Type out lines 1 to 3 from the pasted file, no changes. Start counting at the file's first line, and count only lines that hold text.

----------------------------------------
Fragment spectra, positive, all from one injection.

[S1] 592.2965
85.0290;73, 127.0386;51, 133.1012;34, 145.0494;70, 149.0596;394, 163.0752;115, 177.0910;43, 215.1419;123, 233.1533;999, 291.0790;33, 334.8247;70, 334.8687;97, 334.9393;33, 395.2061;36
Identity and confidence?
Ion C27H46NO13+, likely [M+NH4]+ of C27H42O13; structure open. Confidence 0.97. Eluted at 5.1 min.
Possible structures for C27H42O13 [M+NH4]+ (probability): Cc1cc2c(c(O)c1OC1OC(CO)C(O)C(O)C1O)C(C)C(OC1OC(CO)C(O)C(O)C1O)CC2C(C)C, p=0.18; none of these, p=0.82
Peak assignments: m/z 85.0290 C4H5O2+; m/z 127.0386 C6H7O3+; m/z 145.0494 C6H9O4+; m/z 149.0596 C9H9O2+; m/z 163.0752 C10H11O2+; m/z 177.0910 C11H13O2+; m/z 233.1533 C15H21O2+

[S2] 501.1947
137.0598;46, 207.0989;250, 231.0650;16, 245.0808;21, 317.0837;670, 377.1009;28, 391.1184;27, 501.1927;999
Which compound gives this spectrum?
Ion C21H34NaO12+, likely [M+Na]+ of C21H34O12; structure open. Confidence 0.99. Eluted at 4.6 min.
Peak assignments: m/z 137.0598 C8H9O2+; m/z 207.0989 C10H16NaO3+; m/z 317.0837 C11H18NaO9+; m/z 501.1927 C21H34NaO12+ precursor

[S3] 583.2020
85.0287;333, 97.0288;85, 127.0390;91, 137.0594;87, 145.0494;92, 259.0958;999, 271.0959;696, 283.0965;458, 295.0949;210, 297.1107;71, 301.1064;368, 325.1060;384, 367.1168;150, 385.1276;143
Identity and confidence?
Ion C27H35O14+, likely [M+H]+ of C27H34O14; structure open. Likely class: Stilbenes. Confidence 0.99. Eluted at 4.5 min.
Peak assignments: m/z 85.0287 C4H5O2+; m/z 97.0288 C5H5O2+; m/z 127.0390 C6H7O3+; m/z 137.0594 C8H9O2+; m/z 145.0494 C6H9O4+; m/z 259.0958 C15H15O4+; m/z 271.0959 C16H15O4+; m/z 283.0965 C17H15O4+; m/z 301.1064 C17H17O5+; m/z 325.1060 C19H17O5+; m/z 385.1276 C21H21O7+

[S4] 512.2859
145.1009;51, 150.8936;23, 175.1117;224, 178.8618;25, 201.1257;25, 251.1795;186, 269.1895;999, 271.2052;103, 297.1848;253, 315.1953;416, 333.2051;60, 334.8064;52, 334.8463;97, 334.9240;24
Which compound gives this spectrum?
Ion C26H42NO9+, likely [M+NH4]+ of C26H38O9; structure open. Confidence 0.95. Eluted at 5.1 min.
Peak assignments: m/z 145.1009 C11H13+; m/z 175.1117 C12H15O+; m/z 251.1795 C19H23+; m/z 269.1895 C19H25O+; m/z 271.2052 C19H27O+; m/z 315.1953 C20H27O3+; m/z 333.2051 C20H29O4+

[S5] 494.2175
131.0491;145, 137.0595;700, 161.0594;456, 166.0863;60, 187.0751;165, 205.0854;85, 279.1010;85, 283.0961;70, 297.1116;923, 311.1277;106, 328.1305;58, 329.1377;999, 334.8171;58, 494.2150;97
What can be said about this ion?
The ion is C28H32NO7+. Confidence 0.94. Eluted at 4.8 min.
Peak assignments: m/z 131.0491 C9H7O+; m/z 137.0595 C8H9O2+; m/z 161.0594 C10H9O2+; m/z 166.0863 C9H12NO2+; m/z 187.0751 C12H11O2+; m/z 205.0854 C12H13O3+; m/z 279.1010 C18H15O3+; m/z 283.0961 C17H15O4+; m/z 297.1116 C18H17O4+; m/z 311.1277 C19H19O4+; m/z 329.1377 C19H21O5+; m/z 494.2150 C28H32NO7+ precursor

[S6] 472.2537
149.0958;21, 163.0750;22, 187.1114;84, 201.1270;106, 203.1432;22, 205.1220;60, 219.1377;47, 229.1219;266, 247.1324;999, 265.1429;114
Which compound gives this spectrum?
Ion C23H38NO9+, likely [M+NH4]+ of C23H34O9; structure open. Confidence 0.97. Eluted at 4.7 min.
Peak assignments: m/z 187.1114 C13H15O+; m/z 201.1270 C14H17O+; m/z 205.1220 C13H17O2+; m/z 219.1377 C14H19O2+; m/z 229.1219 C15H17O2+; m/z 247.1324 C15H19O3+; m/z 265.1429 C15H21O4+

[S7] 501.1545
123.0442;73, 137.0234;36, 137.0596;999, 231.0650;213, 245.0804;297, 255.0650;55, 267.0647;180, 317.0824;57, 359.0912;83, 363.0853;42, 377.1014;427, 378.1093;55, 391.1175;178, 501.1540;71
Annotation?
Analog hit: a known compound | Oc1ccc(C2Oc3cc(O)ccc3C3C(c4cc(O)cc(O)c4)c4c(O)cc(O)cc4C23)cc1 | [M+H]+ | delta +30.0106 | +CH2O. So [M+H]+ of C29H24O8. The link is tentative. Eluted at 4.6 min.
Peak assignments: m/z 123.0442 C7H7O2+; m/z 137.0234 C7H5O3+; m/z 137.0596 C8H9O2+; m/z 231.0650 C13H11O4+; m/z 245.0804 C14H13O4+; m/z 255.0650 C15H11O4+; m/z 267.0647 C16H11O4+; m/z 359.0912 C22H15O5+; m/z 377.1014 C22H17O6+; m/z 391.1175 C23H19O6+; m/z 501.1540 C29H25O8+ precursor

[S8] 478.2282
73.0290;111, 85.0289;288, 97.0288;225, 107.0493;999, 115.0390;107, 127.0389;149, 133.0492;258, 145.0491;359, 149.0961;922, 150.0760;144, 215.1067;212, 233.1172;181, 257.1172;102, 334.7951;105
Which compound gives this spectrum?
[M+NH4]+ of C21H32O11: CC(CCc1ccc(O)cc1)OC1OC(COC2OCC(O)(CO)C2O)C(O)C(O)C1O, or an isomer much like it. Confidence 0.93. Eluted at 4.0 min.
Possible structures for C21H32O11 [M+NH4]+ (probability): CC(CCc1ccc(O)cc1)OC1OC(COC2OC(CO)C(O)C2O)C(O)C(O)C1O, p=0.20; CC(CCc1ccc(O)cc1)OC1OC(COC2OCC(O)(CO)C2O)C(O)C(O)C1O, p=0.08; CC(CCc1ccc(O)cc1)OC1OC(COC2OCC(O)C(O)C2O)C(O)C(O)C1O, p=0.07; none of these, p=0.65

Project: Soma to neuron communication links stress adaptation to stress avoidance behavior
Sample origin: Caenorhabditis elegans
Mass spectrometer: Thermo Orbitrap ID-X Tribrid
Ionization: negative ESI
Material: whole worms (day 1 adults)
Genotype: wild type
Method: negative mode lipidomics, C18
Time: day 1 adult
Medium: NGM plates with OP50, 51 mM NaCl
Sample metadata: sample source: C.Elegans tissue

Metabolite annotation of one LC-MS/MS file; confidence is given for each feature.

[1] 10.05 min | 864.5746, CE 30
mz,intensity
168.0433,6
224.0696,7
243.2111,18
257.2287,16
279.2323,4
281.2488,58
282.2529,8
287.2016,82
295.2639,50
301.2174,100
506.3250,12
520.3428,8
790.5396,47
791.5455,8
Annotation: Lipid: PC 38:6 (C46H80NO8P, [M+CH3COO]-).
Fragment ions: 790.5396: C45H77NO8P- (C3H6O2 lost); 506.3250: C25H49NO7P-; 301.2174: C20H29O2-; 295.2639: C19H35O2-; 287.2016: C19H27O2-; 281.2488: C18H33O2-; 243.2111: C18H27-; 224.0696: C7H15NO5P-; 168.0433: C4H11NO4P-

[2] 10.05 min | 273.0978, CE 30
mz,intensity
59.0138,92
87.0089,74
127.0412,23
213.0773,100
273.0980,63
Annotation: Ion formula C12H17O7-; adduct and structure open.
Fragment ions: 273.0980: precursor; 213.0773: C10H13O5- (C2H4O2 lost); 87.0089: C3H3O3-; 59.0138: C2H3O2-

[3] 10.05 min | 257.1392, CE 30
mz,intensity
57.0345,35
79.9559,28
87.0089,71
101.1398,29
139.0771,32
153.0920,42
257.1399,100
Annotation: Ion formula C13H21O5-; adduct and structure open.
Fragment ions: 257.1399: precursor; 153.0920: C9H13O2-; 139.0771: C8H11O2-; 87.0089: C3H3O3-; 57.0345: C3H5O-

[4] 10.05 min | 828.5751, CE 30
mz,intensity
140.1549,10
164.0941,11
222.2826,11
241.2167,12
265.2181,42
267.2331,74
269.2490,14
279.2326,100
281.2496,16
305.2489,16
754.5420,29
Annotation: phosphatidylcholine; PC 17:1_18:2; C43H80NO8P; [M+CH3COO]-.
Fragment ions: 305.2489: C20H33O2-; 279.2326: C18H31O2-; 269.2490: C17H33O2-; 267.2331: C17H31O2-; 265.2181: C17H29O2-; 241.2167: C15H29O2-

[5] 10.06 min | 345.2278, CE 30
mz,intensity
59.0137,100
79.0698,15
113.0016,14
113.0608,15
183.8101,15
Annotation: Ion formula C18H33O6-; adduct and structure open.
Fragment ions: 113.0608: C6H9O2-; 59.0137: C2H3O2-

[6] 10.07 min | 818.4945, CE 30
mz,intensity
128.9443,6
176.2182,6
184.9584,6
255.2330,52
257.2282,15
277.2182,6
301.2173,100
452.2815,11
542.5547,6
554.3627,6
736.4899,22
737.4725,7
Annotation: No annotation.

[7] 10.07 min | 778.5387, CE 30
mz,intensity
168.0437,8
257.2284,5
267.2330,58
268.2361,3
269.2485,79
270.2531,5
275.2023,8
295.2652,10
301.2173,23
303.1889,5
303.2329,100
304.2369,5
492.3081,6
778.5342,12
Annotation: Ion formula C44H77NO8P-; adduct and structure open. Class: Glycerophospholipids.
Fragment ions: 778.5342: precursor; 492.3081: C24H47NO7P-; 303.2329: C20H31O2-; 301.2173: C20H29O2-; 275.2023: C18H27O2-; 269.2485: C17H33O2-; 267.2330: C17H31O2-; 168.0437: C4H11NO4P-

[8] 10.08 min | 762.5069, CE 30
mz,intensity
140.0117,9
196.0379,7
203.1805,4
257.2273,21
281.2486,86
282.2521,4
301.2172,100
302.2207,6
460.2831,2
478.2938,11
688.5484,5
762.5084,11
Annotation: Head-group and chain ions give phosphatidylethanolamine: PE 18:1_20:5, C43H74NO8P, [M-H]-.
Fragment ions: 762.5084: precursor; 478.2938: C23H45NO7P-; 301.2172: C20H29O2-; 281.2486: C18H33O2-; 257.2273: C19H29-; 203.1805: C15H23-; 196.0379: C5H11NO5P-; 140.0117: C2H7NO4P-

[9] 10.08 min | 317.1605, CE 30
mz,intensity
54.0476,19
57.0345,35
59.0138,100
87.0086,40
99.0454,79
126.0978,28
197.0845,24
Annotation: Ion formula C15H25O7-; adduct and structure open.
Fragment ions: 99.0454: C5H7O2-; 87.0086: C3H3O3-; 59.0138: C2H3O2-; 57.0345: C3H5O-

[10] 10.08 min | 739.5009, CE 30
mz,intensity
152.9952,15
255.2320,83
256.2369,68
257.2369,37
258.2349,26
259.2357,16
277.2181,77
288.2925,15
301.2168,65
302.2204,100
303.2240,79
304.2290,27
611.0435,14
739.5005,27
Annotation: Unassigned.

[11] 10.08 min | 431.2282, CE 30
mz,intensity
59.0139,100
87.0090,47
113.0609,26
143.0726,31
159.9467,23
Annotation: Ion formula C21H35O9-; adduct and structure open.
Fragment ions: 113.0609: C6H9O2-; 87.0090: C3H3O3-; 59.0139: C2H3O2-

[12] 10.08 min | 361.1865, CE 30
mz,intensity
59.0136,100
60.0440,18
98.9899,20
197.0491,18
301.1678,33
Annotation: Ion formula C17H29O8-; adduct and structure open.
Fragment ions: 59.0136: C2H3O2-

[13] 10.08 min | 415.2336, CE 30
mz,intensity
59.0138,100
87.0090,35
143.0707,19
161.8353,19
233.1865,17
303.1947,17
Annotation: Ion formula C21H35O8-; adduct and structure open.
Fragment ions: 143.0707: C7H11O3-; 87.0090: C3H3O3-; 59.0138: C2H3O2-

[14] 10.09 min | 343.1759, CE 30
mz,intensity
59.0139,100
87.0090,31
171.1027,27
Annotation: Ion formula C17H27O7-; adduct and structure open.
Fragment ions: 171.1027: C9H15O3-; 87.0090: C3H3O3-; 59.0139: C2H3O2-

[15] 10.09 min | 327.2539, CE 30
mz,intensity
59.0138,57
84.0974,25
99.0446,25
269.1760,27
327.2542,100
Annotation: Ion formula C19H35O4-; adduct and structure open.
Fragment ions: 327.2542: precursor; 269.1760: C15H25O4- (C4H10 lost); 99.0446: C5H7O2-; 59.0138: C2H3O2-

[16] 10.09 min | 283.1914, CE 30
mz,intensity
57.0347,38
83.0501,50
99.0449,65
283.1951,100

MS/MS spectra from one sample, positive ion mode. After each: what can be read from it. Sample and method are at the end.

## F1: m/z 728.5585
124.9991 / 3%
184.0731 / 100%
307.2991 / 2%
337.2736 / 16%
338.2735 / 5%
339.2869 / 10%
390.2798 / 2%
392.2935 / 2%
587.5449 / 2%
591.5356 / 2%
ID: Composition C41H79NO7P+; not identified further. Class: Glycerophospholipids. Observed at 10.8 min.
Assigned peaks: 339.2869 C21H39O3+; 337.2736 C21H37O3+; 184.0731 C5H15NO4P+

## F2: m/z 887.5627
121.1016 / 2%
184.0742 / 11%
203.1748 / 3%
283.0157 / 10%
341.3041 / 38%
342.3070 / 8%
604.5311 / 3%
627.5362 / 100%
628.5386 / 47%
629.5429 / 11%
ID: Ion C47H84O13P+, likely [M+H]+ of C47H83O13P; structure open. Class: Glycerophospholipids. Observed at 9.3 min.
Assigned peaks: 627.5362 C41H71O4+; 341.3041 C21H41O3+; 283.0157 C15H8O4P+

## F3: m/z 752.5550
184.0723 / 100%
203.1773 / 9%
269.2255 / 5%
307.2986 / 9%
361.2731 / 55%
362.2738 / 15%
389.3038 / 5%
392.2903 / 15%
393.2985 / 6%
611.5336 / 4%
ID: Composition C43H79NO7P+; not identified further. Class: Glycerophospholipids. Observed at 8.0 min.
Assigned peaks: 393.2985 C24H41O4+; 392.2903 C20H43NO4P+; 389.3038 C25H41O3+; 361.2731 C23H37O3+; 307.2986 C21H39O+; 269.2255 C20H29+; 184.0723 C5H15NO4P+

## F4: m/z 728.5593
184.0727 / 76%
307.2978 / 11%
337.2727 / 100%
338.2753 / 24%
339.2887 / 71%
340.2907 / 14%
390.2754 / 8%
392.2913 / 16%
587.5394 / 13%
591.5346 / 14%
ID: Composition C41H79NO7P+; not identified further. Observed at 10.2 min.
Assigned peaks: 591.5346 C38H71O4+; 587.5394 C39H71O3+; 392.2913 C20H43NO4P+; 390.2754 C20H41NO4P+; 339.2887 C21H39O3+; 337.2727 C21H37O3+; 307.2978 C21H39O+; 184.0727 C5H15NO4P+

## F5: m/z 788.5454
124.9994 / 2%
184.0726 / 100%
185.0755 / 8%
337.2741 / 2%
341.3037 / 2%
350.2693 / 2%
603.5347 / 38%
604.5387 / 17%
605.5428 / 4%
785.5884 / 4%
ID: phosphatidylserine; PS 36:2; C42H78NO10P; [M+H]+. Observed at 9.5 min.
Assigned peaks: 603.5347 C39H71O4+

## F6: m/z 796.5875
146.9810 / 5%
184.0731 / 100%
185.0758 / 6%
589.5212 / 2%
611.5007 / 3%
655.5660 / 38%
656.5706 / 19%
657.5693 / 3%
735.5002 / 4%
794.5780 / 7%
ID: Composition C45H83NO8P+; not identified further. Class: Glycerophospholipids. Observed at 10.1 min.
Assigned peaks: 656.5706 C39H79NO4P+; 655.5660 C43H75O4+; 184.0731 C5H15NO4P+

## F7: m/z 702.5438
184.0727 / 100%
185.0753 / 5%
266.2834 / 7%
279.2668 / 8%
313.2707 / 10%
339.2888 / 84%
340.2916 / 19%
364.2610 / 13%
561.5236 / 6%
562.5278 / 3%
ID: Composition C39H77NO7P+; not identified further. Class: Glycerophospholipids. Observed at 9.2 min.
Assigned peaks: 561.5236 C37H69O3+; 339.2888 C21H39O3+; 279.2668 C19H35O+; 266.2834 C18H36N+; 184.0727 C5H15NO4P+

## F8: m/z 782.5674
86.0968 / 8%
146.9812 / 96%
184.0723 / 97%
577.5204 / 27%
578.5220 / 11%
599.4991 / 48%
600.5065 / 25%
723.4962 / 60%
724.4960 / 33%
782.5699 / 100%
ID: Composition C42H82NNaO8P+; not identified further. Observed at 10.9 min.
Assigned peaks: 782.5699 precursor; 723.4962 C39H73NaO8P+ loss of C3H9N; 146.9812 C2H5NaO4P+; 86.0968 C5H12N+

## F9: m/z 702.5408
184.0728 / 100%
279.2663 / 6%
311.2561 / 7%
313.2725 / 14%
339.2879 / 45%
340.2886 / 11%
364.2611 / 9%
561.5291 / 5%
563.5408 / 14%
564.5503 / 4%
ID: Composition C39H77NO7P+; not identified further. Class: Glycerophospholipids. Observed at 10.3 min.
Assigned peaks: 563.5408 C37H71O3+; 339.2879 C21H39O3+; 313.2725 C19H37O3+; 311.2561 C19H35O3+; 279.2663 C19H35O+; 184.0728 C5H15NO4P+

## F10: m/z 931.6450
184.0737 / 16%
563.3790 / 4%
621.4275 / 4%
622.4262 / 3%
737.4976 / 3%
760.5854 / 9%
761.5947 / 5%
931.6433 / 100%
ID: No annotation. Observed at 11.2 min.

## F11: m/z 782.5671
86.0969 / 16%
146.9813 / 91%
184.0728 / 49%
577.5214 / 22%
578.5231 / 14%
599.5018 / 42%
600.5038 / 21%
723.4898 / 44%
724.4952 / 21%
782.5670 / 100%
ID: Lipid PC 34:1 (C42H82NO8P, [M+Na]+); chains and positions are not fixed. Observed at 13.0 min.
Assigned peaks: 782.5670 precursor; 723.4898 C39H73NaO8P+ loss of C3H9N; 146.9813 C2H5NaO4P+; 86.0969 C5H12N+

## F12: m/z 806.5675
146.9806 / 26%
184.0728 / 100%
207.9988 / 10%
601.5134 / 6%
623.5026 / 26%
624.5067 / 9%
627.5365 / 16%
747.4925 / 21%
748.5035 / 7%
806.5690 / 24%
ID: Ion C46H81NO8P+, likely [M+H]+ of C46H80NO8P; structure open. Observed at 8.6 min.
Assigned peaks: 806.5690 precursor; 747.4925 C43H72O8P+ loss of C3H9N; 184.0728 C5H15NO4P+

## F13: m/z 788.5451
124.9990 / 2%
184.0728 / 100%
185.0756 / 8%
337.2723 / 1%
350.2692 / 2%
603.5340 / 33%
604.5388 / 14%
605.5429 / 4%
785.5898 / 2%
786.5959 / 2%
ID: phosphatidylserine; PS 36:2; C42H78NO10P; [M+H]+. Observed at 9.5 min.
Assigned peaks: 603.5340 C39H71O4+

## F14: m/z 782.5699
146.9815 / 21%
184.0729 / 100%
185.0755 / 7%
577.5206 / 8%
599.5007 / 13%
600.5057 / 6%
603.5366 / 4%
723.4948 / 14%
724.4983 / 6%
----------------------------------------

Fragment spectra, positive, all from one injection.

[S1] 592.2965
85.0290;73, 127.0386;51, 133.1012;34, 145.0494;70, 149.0596;394, 163.0752;115, 177.0910;43, 215.1419;123, 233.1533;999, 291.0790;33, 334.8247;70, 334.8687;97, 334.9393;33, 395.2061;36